Understanding the Divorce Process in Florida
Each state has its own rules for divorce, and as a result there are a lot of myths about the requirements of filing a divorce. The state of Florida no longer requires fault as a ground for divorce, and therefore the only requirement for a Florida resident to dissolve his or her marriage is to prove the marriage is “irretrievably broken.”
In Florida the official term for divorce is “dissolution of marriage,” and either spouse may file for dissolution. While Florida is a no-fault state for the purposes of dissolving a marriage, fault may be considered in other areas of the divorce process including equitable distribution of marital assets and liabilities, determination of parental responsibility, and award of alimony.
There are two ways of getting a dissolution or divorce in Florida and both generally require the individual filing for dissolution prove that a marriage exists, one party has been a resident of Florida for six months immediately preceding the filing of the divorce petition, and the marriage is irretrievably broken.
Regular Dissolution of Marriage
The typical method of filing for dissolution of marriage in Florida is through the “regular dissolution of marriage” process. The regular dissolution process starts with filing a petition for dissolution of marriage in the circuit court in the county where the petitioner last lived with his or her spouse or in the county where either spouse resides. As noted above, either spouse may file for dissolution, and the petitioner must allege the marriage is irretrievably broken. Once a petition for dissolution has been filed, the other spouse must file an answer within 20 days of being served. In his or her answer, the other spouse must address the matters contained in the petition and can include additional issues not addressed by the petitioner.
Once the dissolution is in process, the court will require each party to provide financial documents and a financial affidavit within 45 days of when the petition was served. The court may change the requirement of financial documentation, but any case in which finances are at issue will still require the financial affidavit. A child support guidelines document must be filed with the court before or at any child support hearing and cannot be waived.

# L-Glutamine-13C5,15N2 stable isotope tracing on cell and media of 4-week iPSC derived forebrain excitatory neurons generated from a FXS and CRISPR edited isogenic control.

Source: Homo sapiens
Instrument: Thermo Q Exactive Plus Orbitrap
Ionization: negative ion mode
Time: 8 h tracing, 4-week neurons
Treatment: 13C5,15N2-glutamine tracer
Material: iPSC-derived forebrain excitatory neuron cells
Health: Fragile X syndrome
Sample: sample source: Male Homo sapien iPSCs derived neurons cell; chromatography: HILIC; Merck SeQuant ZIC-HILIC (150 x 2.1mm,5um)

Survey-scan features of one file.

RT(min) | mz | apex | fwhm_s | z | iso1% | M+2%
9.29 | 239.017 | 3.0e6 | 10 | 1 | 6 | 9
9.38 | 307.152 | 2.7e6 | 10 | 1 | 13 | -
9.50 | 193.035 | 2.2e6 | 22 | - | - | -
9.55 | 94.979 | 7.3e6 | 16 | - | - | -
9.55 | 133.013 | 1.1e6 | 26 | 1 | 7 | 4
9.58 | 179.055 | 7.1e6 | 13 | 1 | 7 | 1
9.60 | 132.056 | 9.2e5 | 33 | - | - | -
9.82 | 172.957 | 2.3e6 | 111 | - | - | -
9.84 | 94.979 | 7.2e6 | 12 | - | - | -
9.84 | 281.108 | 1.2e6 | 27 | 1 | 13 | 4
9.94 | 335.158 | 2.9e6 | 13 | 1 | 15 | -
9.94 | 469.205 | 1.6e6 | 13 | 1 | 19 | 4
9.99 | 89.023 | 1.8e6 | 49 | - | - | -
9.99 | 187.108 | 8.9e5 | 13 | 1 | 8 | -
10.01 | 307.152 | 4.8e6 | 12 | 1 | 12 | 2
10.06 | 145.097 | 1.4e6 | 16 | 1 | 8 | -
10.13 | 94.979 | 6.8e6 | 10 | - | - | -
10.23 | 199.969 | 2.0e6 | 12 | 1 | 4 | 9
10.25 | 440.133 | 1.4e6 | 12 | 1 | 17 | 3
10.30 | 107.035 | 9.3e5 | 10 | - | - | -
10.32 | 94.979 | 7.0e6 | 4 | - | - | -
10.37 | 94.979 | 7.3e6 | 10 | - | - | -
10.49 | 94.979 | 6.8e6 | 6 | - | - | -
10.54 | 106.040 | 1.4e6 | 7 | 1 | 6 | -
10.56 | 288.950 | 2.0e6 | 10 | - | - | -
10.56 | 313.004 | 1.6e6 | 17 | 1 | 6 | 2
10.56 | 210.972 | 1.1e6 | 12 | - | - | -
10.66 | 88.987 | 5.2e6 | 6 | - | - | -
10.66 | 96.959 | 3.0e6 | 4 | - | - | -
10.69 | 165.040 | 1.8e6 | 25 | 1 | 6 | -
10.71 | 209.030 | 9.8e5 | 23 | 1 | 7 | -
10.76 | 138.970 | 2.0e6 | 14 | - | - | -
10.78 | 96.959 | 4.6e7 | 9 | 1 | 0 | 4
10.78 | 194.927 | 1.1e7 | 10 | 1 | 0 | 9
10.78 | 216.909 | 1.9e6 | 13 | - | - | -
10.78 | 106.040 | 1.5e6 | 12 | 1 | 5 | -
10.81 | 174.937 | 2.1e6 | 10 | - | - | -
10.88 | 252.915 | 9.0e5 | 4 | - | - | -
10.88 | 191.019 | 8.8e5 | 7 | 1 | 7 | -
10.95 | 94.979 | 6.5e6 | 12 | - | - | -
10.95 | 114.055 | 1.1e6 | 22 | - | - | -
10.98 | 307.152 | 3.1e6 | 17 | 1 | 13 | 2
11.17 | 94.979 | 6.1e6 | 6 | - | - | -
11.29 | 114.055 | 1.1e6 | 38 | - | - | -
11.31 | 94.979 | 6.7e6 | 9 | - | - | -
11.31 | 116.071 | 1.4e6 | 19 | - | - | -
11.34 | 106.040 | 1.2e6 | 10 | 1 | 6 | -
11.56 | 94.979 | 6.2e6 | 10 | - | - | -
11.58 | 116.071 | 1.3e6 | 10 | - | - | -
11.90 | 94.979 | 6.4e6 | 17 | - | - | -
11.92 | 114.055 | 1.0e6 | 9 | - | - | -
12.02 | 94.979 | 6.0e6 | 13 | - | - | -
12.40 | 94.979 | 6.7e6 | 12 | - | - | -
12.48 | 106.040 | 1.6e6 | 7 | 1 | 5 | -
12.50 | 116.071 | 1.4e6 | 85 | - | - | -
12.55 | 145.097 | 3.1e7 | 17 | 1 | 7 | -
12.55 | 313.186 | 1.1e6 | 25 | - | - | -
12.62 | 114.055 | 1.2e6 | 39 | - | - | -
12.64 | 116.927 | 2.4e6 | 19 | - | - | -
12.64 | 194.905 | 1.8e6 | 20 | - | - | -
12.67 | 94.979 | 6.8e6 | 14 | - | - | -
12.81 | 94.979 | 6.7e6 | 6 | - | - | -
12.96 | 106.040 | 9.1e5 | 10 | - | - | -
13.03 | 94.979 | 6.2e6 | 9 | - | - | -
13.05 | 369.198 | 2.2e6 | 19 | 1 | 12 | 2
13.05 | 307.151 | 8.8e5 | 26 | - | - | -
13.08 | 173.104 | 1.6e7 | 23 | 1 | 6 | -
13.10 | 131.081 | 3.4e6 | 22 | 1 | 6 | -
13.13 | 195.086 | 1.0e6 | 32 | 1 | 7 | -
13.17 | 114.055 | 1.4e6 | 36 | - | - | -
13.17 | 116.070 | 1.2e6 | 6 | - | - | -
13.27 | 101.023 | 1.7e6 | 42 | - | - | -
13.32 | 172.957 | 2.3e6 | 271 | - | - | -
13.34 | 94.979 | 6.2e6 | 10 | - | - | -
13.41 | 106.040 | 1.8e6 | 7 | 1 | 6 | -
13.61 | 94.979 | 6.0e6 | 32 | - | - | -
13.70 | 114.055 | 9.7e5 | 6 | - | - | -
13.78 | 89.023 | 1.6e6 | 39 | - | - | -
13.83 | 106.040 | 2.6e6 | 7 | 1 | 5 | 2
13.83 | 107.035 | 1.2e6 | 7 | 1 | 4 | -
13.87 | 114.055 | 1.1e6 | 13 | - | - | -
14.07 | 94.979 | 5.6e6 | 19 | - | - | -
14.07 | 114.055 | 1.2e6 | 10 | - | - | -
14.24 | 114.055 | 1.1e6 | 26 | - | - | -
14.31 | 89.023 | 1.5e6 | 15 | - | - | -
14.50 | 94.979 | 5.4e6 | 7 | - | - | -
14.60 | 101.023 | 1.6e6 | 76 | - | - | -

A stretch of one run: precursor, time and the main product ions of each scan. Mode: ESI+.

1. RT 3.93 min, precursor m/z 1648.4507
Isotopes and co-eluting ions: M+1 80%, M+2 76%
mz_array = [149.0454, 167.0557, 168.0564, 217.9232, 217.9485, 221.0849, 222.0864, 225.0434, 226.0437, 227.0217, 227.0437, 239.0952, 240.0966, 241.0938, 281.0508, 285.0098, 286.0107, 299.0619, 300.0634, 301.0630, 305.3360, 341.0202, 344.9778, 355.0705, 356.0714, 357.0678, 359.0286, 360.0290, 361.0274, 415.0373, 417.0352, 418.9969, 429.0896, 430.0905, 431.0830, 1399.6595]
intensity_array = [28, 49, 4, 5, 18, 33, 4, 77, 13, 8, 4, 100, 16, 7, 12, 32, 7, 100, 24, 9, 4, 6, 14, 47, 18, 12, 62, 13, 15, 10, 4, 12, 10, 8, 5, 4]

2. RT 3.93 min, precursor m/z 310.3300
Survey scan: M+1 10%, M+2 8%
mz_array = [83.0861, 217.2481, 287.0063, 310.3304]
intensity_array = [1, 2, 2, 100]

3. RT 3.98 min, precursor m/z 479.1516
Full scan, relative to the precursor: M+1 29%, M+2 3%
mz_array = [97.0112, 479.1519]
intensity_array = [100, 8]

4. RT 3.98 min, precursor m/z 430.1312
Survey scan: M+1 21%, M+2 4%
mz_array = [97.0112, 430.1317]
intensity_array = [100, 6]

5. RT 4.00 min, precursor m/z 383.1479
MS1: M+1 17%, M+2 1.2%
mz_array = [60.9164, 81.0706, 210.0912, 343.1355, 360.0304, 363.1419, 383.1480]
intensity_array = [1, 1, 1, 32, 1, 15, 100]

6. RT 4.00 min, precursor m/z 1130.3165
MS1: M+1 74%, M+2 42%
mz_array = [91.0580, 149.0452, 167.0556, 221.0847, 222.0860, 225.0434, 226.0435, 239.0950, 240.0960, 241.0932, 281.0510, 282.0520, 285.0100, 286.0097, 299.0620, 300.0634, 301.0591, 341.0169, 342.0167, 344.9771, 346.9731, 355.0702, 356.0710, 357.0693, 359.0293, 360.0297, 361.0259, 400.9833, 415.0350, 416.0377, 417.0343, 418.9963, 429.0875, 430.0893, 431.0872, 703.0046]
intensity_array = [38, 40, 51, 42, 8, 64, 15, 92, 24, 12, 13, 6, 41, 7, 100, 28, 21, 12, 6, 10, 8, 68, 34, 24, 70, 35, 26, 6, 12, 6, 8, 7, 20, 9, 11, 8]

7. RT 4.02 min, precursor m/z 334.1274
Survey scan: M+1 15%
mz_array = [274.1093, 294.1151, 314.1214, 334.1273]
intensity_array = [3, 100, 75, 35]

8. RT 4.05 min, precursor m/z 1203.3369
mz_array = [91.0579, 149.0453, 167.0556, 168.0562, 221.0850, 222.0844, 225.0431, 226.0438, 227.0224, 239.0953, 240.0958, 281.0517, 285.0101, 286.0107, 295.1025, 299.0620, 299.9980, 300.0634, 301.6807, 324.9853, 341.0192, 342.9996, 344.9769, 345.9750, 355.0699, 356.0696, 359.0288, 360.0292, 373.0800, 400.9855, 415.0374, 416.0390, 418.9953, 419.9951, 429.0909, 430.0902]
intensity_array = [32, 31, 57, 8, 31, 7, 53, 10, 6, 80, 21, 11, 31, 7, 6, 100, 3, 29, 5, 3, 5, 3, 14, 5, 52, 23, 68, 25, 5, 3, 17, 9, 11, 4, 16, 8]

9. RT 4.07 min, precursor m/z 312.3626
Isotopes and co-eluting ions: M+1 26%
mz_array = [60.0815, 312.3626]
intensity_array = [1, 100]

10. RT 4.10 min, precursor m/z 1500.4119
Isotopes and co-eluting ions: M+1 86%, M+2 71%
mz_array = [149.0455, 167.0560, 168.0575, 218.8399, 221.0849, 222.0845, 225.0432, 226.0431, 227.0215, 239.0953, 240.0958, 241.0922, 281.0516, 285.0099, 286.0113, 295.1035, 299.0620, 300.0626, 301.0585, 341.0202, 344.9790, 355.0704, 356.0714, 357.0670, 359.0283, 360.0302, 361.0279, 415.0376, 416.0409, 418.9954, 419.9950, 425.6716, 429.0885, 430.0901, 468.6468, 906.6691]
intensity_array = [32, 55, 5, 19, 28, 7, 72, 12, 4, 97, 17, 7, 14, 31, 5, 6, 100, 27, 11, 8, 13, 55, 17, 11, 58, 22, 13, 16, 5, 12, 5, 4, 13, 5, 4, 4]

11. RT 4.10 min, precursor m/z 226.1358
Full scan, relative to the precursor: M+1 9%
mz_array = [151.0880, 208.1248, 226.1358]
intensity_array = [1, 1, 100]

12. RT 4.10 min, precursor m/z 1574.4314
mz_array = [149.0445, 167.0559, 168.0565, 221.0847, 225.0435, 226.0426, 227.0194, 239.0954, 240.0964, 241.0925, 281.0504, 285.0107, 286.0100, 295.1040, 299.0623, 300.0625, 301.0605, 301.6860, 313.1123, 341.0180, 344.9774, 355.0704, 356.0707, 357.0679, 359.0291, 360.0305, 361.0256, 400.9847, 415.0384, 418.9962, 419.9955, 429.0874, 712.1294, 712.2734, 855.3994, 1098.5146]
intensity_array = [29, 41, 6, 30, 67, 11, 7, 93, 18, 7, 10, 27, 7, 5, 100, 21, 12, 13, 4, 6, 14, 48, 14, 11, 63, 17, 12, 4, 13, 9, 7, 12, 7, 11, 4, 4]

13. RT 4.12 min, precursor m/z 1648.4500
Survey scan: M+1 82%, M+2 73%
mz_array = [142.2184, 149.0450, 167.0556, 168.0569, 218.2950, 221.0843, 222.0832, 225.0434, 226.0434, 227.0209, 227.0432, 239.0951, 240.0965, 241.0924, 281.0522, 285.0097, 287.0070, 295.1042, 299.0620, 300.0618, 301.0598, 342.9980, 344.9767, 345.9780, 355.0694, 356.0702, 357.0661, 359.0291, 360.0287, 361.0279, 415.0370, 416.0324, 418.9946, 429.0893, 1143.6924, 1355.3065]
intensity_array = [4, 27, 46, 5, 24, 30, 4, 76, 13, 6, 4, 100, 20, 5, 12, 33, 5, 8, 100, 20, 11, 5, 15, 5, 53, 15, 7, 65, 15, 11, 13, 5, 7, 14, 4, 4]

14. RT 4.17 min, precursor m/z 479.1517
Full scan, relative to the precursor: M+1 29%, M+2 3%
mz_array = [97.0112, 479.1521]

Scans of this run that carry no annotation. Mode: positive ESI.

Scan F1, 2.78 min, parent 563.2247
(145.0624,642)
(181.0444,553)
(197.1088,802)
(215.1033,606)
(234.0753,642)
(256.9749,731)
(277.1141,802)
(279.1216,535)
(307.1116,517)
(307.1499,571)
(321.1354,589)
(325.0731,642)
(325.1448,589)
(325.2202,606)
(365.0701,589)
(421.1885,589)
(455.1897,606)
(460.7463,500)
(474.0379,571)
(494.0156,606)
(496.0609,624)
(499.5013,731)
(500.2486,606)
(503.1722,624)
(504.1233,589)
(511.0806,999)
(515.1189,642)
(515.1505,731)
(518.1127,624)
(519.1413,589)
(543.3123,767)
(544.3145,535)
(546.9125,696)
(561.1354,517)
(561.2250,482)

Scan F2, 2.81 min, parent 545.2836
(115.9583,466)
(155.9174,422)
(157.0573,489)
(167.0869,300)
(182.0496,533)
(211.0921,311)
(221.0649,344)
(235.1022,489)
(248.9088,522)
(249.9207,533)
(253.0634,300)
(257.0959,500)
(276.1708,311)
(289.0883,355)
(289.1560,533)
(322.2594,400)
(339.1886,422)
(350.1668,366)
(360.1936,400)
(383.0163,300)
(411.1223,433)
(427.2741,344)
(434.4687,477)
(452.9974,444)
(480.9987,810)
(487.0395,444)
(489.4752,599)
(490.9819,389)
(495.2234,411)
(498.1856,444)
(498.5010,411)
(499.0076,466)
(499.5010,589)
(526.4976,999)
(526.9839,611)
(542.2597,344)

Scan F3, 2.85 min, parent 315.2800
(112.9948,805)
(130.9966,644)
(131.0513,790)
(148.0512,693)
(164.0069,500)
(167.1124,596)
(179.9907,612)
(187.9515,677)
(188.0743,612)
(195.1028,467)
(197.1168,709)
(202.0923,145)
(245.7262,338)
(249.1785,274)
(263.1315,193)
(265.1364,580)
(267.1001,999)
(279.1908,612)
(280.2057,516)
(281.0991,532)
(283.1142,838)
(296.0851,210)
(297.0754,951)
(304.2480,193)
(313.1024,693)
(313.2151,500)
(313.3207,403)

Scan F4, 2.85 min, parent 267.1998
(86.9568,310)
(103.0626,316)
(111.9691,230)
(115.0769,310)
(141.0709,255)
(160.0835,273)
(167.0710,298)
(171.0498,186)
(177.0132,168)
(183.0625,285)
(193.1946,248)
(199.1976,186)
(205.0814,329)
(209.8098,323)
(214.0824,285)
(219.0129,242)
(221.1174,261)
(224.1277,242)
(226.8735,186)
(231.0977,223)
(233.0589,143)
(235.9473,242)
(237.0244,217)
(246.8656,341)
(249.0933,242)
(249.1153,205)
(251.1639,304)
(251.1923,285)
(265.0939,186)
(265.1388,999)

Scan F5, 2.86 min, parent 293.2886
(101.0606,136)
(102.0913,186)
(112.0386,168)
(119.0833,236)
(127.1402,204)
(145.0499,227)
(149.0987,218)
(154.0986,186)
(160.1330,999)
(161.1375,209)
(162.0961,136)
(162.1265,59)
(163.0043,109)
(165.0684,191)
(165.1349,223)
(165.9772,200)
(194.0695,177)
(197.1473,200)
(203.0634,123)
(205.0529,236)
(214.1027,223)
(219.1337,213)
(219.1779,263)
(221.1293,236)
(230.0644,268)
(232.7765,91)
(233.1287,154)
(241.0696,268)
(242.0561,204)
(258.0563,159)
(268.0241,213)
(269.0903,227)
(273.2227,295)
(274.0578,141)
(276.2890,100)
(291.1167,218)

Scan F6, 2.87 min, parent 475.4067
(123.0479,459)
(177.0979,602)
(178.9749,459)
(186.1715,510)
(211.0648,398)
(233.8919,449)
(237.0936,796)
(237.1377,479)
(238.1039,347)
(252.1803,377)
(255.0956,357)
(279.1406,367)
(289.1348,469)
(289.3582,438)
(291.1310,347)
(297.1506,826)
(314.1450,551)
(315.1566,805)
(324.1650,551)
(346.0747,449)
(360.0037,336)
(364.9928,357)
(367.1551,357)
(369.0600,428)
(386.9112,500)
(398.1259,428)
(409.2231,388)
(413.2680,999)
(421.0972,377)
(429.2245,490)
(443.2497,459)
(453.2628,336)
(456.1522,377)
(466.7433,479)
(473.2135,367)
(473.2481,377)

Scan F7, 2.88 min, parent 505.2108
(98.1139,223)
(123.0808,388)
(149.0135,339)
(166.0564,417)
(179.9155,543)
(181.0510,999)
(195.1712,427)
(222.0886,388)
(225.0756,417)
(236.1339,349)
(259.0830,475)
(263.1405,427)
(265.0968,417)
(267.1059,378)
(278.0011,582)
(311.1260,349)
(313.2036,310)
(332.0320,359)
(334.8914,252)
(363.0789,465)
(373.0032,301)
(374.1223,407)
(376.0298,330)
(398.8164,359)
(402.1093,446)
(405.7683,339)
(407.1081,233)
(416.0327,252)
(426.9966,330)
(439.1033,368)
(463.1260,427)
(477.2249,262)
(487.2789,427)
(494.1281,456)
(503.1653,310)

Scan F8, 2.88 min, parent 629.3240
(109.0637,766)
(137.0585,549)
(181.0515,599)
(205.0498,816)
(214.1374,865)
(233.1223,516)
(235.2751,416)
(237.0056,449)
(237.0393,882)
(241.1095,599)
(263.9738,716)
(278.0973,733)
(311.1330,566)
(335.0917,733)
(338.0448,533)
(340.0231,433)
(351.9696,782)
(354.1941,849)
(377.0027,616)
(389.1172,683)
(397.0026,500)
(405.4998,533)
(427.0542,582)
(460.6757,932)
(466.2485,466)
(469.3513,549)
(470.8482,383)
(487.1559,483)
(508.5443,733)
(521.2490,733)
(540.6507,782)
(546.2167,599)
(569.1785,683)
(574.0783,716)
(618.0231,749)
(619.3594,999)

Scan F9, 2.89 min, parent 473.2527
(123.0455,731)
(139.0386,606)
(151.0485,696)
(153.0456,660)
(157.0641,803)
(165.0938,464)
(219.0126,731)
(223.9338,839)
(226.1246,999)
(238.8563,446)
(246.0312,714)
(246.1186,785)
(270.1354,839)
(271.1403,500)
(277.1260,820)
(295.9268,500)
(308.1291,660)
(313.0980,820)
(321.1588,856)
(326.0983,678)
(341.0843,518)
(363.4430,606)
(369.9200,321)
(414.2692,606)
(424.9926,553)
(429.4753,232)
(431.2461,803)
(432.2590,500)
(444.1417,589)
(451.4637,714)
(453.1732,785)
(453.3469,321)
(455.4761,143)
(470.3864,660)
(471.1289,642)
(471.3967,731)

When divorcing spouses are able to agree on child custody and support, property division and other post-divorce issues, they record the agreement in writing signed by both parties and the written agreement is presented to the court. If the divorcing individuals are not able to reach an agreement on the majority of issues, each party will present its case at trial and a judge will make a final ruling on the contested issues.
Simplified Dissolution of Marriage
A simplified dissolution of marriage is meant to be used in situations where there are few spots of potential contention. Therefore, only certain divorcing individuals may use the simplified dissolution of marriage. Divorcing spouses may use simplified dissolution if:
- They both agree to use the simplified dissolution
- They have no minor children
- The wife is not pregnant
- At least one party lived in Florida for the preceding six months
- Neither party is seeking alimony
- The parties have agreed on division of all property and debts
- Both parties agree the marriage is irretrievably broken
There are substantial differences between regular and simplified dissolution. In a regular dissolution, each party has the right to examine and cross-examine the other as a witness, and each spouse has the ability to obtain documents concerning the other party’s financial situation, including information on income, expenses, assets and liabilities, before settlement or trial. In a simplified dissolution there is no right to examine or cross-examine the other spouse, and financial information may only be requested but disclosure is not required.
If you are considering divorce in Florida, contact an experienced family law attorney who can help guide you through the process and protect your rights.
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